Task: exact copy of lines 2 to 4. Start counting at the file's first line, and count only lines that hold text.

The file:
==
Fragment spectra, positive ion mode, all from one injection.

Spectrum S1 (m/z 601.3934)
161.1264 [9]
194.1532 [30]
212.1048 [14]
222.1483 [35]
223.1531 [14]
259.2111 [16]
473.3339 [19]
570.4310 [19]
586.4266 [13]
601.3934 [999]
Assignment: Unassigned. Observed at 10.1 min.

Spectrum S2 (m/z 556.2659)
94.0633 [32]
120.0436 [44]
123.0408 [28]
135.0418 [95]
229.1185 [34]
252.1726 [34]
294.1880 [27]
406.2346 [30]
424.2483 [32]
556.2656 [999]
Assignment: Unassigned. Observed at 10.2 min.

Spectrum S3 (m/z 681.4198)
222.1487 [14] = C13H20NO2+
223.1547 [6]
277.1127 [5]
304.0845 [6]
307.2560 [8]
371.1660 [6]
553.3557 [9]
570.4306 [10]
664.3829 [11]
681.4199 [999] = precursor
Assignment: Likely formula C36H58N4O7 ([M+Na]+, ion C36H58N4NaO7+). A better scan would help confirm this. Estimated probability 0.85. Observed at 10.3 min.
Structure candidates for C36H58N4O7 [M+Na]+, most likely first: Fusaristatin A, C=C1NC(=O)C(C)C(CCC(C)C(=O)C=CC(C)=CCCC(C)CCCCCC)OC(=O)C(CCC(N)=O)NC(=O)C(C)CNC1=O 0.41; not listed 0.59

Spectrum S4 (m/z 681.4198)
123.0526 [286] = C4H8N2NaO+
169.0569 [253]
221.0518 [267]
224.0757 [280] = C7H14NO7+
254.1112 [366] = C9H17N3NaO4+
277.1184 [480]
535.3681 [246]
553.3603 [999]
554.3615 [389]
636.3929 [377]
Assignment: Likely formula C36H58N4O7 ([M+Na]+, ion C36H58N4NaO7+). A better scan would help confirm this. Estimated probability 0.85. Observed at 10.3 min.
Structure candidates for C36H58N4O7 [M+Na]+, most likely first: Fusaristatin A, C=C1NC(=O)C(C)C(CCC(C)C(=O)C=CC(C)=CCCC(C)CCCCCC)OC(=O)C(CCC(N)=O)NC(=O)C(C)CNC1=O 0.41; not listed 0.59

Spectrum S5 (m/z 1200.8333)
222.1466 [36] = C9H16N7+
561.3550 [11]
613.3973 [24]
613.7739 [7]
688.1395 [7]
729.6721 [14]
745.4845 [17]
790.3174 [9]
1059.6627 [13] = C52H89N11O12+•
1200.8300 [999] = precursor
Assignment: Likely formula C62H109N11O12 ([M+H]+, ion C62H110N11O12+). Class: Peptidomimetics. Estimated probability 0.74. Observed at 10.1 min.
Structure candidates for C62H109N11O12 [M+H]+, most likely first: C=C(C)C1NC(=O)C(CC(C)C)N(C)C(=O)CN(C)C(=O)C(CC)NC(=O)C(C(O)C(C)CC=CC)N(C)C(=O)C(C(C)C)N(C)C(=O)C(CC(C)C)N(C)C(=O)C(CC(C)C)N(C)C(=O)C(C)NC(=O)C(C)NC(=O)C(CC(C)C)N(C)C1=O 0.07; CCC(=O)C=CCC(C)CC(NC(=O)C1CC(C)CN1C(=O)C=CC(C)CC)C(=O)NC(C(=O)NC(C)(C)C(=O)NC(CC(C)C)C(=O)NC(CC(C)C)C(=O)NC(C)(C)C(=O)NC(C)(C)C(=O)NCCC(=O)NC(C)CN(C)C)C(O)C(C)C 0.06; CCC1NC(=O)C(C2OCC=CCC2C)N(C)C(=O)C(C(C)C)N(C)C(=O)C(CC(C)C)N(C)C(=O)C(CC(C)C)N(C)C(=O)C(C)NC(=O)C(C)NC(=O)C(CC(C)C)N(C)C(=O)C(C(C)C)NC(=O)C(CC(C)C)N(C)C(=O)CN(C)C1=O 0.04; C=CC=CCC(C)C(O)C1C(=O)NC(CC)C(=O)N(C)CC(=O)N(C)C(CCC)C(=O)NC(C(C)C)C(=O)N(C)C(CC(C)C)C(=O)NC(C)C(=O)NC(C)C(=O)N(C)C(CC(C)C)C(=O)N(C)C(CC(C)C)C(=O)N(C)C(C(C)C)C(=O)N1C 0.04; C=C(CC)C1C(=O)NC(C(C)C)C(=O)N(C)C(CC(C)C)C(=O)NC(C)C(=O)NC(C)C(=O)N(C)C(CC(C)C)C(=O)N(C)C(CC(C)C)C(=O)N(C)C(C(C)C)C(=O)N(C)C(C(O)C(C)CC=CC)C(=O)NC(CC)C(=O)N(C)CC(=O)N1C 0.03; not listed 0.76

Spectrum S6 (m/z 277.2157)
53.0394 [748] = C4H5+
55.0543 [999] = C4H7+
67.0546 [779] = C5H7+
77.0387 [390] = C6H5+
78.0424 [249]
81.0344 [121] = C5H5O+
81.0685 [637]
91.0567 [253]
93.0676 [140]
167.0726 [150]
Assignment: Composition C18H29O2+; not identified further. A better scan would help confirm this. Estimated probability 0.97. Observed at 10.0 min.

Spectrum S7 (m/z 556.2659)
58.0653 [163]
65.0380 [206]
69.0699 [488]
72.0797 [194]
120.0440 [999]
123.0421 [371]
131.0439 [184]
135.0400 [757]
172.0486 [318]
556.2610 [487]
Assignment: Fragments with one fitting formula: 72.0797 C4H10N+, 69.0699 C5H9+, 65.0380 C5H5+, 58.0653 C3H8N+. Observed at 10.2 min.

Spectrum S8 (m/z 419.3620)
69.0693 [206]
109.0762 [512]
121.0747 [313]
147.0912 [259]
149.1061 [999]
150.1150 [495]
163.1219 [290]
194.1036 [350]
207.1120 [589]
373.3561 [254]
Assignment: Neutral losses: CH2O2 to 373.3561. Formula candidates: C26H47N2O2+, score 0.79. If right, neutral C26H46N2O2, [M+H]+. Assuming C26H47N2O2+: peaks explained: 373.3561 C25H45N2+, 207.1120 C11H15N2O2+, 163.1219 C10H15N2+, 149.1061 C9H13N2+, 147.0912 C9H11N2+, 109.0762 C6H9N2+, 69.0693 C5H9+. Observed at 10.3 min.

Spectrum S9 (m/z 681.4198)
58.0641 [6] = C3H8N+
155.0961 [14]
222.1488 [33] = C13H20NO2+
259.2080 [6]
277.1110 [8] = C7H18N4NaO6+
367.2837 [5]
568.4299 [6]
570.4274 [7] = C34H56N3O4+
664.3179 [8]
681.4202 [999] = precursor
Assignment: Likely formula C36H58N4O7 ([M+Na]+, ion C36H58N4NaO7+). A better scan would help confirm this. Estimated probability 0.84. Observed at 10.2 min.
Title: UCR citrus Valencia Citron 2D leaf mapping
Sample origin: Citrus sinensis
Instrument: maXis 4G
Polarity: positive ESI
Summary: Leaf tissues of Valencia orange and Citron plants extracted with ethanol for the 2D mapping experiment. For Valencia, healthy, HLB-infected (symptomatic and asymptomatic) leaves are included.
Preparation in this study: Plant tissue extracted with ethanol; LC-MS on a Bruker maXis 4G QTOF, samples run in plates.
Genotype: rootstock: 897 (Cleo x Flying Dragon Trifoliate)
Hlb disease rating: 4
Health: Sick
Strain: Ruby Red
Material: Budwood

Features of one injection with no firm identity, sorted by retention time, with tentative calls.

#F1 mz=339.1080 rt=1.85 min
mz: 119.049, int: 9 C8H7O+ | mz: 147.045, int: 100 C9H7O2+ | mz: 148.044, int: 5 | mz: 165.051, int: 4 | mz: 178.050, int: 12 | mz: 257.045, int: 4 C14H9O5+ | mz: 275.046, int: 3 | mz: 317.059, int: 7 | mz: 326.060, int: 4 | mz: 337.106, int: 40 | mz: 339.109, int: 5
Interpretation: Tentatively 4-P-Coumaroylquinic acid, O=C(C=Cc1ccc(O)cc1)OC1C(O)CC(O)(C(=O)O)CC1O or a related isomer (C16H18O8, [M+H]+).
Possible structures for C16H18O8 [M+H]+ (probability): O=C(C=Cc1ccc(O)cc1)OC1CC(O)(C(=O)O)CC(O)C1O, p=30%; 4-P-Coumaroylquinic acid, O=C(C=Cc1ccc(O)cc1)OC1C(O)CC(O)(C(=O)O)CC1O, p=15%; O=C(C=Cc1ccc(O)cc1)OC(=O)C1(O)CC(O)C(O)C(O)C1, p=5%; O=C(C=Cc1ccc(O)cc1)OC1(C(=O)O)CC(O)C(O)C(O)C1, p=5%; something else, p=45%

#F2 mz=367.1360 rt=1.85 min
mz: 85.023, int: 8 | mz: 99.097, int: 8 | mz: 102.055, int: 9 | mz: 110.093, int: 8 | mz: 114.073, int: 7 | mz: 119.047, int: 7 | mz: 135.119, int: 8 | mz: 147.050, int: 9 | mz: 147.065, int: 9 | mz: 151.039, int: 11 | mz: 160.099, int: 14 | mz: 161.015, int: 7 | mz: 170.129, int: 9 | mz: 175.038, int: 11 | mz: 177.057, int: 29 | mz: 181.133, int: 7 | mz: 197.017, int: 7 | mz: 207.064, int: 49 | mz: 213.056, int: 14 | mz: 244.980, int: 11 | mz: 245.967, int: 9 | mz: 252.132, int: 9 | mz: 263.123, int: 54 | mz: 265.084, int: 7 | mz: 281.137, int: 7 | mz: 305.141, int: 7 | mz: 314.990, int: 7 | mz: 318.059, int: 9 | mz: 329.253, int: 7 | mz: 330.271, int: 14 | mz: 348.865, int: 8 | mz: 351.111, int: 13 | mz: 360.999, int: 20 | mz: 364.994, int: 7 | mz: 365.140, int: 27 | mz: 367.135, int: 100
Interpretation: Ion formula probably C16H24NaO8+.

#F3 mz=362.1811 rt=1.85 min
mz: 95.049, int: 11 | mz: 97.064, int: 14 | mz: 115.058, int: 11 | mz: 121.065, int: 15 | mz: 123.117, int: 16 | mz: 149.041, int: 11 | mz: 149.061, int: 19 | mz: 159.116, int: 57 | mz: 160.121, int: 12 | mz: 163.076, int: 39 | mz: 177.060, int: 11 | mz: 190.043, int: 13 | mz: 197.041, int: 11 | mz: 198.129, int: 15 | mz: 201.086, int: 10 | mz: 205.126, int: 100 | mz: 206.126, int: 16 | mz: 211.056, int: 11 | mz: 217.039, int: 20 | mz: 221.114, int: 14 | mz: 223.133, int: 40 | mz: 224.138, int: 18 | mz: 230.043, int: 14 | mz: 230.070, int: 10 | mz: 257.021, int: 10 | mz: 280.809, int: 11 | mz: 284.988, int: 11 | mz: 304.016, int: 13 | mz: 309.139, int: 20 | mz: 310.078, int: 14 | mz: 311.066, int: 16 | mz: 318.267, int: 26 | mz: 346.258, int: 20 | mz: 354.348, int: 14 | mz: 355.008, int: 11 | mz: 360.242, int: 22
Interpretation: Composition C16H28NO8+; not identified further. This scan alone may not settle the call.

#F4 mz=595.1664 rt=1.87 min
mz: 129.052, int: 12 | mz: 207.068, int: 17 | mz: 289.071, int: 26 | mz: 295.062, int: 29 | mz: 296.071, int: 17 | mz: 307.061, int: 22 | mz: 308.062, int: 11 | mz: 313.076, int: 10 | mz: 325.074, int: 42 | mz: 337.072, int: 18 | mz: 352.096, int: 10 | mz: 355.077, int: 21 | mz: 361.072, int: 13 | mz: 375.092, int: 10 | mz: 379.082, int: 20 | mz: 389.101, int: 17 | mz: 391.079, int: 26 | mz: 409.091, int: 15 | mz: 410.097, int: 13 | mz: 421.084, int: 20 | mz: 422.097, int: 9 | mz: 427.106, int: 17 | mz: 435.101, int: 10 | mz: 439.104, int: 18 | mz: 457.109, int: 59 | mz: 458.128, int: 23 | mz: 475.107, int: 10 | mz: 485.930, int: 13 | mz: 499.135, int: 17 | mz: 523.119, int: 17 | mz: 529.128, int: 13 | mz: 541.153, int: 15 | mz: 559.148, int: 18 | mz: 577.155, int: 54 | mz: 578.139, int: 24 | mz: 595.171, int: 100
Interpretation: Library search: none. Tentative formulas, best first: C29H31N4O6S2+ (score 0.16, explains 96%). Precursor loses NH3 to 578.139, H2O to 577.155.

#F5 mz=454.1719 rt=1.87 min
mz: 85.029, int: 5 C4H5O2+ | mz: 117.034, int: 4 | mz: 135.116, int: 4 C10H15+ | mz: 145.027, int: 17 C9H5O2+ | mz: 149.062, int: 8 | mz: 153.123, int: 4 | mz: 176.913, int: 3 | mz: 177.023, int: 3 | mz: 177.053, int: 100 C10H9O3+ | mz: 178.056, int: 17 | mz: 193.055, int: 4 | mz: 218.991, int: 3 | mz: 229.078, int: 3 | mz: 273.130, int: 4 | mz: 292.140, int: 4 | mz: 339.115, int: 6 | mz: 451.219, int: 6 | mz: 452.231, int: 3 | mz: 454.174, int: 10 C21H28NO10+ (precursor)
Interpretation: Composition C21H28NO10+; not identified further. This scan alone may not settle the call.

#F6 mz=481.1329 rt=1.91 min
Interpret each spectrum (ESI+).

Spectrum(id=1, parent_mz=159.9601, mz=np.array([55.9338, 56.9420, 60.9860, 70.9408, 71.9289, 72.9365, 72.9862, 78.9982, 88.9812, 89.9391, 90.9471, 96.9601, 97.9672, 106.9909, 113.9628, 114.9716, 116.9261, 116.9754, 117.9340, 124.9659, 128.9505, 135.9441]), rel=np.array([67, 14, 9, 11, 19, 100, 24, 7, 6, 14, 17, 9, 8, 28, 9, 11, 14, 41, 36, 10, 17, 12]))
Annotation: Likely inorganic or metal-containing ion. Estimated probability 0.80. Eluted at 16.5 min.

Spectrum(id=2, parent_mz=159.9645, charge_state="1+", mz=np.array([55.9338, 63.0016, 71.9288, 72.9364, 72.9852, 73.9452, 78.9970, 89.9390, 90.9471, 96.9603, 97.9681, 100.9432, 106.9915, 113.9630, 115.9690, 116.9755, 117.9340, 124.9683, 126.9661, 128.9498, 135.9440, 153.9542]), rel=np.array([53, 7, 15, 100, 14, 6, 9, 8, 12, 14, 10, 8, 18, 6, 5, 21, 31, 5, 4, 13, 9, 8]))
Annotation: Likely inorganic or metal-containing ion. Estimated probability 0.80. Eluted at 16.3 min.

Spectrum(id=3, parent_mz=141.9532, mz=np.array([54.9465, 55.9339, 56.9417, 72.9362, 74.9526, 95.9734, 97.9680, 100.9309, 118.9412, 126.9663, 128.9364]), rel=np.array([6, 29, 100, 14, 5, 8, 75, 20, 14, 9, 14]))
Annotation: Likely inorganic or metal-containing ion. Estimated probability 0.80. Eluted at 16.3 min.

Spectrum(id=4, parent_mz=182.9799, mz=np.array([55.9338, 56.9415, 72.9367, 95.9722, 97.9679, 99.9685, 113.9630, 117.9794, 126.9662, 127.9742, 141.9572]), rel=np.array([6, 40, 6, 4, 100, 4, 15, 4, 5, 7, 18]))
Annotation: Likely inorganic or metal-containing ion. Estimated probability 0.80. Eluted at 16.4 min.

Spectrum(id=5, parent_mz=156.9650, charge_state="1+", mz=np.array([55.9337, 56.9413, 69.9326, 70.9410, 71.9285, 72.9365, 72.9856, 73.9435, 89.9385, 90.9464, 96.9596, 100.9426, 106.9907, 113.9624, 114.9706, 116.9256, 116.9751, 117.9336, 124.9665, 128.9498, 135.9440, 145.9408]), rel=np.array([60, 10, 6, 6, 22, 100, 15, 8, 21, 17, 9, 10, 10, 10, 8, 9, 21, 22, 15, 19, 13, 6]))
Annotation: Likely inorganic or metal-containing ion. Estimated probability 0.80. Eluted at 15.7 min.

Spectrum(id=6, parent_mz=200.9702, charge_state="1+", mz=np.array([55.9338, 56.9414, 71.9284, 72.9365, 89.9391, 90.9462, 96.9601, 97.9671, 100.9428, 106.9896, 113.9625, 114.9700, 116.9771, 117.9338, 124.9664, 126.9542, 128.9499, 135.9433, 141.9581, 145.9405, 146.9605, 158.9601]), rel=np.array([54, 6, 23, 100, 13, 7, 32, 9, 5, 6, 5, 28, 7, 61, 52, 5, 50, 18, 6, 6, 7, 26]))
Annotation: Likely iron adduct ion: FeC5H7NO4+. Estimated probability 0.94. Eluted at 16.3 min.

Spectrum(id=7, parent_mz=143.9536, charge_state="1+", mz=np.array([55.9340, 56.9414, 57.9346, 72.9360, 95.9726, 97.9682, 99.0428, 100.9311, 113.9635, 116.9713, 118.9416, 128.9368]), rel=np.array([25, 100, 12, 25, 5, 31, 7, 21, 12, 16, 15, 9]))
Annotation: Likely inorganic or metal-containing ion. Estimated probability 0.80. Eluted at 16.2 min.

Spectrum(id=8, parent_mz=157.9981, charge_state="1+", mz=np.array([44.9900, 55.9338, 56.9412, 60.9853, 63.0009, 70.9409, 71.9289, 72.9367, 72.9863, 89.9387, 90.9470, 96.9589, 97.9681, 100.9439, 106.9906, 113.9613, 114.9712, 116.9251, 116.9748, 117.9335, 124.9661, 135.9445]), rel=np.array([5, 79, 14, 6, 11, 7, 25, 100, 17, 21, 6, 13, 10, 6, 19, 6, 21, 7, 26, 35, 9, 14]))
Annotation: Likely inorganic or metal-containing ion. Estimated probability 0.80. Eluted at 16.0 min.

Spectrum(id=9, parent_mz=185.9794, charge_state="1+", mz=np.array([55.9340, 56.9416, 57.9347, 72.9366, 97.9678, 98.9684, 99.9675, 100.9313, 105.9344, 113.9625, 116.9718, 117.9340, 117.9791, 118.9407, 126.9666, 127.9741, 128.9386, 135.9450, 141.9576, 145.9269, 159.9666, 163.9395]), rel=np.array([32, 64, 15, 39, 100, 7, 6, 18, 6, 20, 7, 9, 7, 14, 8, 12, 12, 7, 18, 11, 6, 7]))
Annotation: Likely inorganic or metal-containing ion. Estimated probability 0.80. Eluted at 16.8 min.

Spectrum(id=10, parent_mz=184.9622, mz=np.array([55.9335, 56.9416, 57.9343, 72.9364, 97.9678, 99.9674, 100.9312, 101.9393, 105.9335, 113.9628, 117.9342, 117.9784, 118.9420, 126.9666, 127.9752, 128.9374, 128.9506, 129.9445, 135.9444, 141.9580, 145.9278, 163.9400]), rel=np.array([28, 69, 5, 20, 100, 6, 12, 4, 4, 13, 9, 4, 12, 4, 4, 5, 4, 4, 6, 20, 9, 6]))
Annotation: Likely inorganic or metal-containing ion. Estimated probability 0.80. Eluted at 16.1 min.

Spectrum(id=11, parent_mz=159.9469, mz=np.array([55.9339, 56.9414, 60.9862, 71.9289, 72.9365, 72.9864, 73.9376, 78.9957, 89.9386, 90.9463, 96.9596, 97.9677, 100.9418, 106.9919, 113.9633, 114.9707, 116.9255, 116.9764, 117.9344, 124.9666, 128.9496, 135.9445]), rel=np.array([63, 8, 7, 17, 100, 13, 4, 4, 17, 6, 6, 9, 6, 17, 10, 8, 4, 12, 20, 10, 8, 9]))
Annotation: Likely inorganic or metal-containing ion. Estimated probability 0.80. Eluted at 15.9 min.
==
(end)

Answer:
Spectrum S1 (m/z 601.3934)
161.1264 [9]
194.1532 [30]